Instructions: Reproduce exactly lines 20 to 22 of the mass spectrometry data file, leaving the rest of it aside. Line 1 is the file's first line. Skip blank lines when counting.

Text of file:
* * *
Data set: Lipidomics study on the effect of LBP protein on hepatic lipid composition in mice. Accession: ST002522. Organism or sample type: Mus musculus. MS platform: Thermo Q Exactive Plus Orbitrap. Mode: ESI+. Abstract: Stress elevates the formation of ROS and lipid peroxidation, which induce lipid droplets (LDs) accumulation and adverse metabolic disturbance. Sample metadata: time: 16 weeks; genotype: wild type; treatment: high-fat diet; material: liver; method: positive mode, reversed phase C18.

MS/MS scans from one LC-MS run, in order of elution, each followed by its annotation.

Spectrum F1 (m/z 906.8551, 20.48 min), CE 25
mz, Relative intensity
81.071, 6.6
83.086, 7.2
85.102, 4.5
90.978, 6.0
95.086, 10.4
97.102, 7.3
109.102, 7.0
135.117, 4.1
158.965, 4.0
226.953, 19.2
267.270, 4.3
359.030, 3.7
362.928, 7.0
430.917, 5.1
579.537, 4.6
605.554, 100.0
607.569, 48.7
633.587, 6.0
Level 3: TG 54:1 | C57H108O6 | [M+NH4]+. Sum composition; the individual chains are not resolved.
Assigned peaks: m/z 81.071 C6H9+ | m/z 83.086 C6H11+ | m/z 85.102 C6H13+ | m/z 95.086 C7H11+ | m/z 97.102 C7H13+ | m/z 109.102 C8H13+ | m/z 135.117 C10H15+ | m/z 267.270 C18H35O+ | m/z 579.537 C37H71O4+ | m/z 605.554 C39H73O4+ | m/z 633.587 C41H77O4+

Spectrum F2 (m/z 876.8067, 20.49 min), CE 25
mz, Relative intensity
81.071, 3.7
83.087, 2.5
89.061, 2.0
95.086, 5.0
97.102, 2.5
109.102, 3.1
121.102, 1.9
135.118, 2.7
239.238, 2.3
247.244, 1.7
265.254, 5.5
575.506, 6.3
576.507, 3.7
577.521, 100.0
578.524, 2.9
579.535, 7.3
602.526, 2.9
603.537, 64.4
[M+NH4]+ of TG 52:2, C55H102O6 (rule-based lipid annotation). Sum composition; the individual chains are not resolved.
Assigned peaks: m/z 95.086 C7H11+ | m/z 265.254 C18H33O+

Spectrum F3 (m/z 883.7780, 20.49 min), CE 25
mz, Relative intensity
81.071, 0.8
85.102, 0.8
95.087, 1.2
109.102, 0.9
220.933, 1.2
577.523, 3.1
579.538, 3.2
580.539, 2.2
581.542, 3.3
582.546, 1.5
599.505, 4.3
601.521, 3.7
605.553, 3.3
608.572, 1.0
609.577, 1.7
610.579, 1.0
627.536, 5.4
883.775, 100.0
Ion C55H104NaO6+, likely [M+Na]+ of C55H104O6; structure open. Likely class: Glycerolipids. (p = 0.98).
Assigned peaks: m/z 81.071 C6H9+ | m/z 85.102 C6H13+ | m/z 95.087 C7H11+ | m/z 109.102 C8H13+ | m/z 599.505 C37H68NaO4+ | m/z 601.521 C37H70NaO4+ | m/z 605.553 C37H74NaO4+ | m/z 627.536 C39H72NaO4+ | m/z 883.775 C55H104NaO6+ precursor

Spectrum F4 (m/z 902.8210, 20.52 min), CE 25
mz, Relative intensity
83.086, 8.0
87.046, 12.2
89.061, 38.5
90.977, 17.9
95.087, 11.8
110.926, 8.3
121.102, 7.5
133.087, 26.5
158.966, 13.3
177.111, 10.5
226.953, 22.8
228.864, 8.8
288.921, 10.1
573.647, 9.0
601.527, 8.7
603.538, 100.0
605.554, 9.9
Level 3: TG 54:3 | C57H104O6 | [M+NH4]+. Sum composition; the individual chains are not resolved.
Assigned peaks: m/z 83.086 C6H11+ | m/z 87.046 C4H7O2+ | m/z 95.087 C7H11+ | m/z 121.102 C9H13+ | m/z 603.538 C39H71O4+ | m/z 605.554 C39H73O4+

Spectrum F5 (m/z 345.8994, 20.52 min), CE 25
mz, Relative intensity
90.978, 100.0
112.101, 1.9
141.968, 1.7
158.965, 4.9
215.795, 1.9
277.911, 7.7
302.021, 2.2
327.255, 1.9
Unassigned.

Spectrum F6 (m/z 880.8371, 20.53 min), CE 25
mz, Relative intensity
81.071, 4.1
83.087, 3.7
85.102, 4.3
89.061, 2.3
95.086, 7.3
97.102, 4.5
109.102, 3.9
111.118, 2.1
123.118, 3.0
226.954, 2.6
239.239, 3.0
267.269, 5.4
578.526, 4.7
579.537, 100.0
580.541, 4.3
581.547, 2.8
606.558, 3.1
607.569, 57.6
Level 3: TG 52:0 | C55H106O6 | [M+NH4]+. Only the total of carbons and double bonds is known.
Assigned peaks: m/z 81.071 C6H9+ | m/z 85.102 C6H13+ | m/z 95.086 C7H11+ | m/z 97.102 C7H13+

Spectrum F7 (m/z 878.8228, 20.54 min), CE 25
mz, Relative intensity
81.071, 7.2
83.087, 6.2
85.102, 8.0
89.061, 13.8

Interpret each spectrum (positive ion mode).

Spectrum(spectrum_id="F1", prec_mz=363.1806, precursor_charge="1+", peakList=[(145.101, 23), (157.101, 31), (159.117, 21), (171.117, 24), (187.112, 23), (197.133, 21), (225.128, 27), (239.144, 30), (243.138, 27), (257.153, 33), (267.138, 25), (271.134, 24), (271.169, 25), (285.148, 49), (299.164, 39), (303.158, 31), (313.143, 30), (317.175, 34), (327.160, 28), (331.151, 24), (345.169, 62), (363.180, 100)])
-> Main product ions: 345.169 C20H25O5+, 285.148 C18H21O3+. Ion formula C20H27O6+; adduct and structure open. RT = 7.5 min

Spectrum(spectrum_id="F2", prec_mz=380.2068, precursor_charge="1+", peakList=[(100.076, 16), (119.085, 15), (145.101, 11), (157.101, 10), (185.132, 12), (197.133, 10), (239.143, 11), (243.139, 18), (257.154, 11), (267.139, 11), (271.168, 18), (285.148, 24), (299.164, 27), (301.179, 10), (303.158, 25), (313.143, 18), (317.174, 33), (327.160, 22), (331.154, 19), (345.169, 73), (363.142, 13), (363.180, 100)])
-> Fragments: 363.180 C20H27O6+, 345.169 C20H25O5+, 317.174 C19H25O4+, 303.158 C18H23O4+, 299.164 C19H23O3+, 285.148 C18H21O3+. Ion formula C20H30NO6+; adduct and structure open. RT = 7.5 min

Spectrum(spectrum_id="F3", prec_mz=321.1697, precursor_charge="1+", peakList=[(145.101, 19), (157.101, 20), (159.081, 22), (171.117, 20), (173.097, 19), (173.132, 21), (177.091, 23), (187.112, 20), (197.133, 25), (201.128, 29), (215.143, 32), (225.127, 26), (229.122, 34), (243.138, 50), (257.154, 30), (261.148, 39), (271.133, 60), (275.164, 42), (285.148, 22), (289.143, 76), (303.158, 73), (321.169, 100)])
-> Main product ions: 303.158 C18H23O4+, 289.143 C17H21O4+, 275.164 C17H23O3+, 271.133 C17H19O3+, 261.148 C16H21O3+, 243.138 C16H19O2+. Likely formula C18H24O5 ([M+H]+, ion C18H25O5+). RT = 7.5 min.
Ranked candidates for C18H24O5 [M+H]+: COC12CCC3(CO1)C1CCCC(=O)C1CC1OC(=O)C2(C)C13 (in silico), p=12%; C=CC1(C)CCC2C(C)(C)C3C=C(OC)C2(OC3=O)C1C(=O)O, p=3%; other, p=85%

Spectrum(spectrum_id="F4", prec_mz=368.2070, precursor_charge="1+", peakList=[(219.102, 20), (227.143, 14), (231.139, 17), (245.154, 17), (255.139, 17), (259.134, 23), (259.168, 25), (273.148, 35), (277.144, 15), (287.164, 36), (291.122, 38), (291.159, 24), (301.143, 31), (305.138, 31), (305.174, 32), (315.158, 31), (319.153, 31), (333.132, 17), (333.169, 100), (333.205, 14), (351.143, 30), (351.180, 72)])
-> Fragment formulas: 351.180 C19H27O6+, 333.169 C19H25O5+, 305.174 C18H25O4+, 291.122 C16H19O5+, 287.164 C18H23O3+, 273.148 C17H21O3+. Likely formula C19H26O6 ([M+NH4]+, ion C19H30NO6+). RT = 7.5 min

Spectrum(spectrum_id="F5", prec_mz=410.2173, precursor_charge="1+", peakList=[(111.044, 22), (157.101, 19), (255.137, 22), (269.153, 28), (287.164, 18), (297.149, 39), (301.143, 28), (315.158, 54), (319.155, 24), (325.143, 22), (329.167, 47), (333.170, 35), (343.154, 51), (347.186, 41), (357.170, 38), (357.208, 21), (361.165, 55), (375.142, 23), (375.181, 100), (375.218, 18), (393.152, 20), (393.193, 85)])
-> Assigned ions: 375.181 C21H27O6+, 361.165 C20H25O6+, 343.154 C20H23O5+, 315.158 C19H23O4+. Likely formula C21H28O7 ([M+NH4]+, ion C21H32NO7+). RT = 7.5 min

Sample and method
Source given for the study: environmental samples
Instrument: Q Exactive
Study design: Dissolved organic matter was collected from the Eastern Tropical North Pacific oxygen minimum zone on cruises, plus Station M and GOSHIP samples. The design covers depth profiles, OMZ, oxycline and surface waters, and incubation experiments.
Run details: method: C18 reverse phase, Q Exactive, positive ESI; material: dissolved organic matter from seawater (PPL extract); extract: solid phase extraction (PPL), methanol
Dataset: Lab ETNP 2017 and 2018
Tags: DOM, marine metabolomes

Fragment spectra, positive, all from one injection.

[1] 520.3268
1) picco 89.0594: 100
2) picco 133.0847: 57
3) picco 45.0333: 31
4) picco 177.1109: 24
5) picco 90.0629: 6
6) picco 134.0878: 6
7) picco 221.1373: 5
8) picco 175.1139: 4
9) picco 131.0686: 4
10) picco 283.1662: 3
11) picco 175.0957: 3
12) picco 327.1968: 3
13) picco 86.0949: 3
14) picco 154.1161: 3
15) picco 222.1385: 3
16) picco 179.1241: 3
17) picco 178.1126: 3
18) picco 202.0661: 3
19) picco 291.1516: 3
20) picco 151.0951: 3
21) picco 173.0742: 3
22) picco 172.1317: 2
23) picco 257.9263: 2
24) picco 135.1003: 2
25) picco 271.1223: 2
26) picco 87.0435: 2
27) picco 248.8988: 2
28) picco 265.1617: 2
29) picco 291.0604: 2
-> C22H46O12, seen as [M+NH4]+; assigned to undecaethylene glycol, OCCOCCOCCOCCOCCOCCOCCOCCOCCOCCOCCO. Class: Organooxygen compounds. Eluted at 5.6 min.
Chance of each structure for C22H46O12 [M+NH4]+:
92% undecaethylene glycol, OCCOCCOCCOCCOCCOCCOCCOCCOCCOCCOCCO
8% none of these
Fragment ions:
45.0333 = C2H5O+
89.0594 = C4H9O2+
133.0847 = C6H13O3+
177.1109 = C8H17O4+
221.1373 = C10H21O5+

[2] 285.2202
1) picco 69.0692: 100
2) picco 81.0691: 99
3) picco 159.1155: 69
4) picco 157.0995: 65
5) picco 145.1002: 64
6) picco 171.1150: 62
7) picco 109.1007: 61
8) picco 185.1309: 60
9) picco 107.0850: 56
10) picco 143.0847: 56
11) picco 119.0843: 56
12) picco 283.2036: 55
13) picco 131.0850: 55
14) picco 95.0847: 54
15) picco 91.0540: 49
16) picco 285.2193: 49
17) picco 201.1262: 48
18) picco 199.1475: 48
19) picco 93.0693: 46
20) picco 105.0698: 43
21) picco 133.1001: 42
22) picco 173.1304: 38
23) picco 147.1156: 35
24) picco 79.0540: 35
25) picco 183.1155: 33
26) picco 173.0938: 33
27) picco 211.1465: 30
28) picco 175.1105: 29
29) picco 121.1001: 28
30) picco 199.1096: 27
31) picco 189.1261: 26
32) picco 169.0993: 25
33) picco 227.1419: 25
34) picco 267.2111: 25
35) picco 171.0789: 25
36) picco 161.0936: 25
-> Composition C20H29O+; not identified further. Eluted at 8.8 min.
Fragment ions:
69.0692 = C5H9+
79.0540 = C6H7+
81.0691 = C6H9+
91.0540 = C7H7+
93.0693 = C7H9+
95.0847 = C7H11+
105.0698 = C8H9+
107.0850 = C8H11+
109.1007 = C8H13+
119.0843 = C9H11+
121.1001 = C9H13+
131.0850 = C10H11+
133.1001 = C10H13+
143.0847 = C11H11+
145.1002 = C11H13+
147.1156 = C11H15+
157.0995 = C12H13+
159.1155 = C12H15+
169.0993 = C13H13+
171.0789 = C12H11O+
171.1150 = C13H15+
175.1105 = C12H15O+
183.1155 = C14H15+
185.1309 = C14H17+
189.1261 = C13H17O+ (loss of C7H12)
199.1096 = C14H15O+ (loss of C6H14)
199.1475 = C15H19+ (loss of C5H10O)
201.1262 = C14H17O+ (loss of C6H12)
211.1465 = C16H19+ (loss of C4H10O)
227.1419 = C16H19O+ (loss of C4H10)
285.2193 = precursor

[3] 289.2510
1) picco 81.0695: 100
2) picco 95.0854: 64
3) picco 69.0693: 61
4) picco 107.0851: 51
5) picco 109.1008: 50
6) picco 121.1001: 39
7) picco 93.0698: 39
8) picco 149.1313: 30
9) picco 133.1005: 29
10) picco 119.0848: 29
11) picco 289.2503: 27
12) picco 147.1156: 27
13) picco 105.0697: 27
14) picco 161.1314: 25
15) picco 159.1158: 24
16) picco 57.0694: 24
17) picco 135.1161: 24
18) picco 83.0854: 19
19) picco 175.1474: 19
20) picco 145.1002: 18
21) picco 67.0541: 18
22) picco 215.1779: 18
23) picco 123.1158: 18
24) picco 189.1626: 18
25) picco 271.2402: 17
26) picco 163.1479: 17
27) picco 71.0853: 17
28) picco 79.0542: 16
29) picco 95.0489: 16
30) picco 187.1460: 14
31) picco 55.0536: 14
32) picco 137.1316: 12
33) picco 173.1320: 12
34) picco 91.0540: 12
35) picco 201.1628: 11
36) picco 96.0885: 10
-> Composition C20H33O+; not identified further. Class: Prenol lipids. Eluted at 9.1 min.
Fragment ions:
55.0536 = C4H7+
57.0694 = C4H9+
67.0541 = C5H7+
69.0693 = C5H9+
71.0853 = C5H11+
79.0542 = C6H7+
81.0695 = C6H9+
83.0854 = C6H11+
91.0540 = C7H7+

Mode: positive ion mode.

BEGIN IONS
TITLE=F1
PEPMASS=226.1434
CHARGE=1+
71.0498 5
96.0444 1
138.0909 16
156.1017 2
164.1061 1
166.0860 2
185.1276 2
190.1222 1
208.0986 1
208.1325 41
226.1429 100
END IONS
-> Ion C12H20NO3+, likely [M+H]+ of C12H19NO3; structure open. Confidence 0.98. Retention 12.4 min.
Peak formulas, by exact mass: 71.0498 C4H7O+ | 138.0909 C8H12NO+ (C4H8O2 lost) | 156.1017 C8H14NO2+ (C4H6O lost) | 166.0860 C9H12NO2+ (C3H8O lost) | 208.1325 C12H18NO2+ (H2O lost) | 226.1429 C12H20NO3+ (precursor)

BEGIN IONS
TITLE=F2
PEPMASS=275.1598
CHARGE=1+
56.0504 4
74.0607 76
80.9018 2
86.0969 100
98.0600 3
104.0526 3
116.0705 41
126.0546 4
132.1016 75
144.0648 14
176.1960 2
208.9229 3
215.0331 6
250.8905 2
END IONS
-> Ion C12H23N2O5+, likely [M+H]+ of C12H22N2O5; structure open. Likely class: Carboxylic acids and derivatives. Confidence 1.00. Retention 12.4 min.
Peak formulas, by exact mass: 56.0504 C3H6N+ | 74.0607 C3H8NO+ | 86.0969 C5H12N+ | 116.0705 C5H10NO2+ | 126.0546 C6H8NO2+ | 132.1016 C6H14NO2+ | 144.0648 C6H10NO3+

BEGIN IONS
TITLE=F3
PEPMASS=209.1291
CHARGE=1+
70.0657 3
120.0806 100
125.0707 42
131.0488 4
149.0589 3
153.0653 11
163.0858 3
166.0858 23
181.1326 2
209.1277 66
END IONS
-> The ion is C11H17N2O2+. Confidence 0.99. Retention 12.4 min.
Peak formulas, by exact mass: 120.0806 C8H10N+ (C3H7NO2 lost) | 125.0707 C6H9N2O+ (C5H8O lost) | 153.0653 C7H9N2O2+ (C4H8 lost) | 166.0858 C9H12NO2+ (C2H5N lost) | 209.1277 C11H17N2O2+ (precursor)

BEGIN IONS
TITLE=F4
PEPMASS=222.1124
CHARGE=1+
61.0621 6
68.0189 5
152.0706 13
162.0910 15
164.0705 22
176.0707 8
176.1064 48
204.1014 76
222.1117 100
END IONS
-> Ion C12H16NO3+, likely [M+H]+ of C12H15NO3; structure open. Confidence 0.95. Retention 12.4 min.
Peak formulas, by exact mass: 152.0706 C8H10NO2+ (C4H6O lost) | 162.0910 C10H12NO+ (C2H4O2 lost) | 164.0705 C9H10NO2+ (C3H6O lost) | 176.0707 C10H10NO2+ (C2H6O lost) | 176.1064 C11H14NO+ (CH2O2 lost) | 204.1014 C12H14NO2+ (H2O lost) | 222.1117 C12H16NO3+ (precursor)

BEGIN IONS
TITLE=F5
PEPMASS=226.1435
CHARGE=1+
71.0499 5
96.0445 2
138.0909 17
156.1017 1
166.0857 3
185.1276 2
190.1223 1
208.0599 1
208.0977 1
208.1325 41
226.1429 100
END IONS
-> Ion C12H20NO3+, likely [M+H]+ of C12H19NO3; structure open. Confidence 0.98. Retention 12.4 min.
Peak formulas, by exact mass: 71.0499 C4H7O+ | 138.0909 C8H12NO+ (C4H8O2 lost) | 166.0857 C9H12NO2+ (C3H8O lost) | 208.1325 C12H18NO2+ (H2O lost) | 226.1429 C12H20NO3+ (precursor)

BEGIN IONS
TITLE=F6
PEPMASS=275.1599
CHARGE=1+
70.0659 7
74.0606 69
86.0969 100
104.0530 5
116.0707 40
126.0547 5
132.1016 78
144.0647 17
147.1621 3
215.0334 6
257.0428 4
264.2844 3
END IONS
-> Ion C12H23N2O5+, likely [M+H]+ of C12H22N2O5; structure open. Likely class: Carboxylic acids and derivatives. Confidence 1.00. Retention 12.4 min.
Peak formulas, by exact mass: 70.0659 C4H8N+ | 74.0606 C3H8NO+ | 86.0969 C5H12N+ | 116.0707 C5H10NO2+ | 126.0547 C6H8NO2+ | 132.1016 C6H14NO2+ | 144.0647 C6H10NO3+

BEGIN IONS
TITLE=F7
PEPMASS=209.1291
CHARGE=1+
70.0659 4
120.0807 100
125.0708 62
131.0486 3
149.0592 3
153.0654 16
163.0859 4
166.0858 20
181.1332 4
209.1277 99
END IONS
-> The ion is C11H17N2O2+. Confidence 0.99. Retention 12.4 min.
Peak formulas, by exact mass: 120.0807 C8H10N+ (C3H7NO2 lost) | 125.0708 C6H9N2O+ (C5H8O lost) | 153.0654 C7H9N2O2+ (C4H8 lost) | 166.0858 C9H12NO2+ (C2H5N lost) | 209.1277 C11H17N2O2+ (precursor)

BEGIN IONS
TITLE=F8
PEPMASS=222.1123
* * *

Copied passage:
605.554, 100.0
607.569, 48.7
633.587, 6.0